Howard Marks put it nicely when he said that, rather than worrying about share price volatility, ‘The possibility of permanent loss is the risk I worry about… and every practical investor I know worries about.’ When we think about how risky a company is, we always like to look at its use of debt, since debt overload can lead to ruin. As with many other companies AtriCure, Inc. (NASDAQ:ATRC) makes use of debt. But should shareholders be worried about its use of debt?
When Is Debt Dangerous?
Generally speaking, debt only becomes a real problem when a company can’t easily pay it off, either by raising capital or with its own cash flow. Part and parcel of capitalism is the process of ‘creative destruction’ where failed businesses are mercilessly liquidated by their bankers. While that is not too common, we often do see indebted companies permanently diluting shareholders because lenders force them to raise capital at a distressed price. Having said that, the most common situation is where a company manages its debt reasonably well – and to its own advantage. When we examine debt levels, we first consider both cash and debt levels, together.
What Is AtriCure’s Net Debt?
As you can see below, AtriCure had US$60.2m of debt, at March 2021, which is about the same as the year before. You can click the chart for greater detail. But on the other hand it also has US$227.2m in cash, leading to a US$167.0m net cash position.
A Look At AtriCure’s Liabilities
We can see from the most recent balance sheet that AtriCure had liabilities of US$58.5m falling due within a year, and liabilities of US$250.2m due beyond that. On the other hand, it had cash of US$227.2m and US$29.7m worth of receivables due within a year. So its liabilities outweigh the sum of its cash and (near-term) receivables by US$51.7m.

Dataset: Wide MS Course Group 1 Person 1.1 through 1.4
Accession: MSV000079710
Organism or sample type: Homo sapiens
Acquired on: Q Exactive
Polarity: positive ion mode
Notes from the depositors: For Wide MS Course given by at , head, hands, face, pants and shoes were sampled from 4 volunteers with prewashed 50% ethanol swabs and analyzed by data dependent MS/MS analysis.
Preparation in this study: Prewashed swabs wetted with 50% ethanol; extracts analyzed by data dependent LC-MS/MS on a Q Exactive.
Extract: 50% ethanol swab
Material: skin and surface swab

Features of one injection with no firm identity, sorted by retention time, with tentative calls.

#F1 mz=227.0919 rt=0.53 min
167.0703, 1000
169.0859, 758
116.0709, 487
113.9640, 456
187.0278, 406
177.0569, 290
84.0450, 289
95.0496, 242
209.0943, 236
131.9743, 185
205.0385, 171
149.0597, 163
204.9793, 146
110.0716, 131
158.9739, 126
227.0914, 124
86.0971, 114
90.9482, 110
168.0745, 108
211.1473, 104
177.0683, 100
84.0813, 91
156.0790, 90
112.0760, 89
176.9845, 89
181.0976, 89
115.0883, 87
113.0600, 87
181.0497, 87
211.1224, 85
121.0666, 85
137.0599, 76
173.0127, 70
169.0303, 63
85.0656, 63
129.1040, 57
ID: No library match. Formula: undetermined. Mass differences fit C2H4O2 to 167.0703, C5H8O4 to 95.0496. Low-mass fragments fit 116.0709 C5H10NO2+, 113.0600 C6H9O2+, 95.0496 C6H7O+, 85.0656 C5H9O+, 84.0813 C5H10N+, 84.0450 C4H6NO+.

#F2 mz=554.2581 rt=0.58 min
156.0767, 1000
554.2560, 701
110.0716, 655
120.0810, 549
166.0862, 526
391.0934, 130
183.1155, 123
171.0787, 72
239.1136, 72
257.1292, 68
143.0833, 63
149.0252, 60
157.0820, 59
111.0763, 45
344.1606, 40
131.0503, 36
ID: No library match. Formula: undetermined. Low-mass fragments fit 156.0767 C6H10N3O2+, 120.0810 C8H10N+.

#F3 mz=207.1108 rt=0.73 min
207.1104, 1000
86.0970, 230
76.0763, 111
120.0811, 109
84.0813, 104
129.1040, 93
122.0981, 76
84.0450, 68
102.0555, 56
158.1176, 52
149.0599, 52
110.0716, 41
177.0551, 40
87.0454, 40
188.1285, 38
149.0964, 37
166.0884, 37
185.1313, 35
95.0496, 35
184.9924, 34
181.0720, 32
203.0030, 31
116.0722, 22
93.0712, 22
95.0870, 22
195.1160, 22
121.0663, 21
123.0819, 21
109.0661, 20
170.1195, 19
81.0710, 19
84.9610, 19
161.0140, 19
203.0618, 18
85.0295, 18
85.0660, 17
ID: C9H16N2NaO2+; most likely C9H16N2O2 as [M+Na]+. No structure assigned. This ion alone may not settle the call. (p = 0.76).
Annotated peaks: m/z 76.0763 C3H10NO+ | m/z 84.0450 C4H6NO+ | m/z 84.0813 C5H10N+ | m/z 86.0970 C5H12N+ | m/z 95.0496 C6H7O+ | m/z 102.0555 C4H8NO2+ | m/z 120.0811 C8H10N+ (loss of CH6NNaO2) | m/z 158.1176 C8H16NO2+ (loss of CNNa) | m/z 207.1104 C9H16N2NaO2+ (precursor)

This state of affairs indicates that AtriCure’s balance sheet looks quite solid, as its total liabilities are just about equal to its liquid assets. So it’s very unlikely that the US$3.66b company is short on cash, but still worth keeping an eye on the balance sheet. While it does have liabilities worth noting, AtriCure also has more cash than debt, so we’re pretty confident it can manage its debt safely. When analysing debt levels, the balance sheet is the obvious place to start. But ultimately the future profitability of the business will decide if AtriCure can strengthen its balance sheet over time.
In the last year AtriCure had a loss before interest and tax, and actually shrunk its revenue by 7.6%, to US$213m. We would much prefer see growth.
So How Risky Is AtriCure?
By their very nature companies that are losing money are more risky than those with a long history of profitability. And we do note that AtriCure had an earnings before interest and tax (EBIT) loss, over the last year. And over the same period it saw negative free cash outflow of US$18m and booked a US$49m accounting loss. But at least it has US$167.0m on the balance sheet to spend on growth, near-term. Summing up, we’re a little skeptical of this one, as it seems fairly risky in the absence of free cashflow. When analysing debt levels, the balance sheet is the obvious place to start.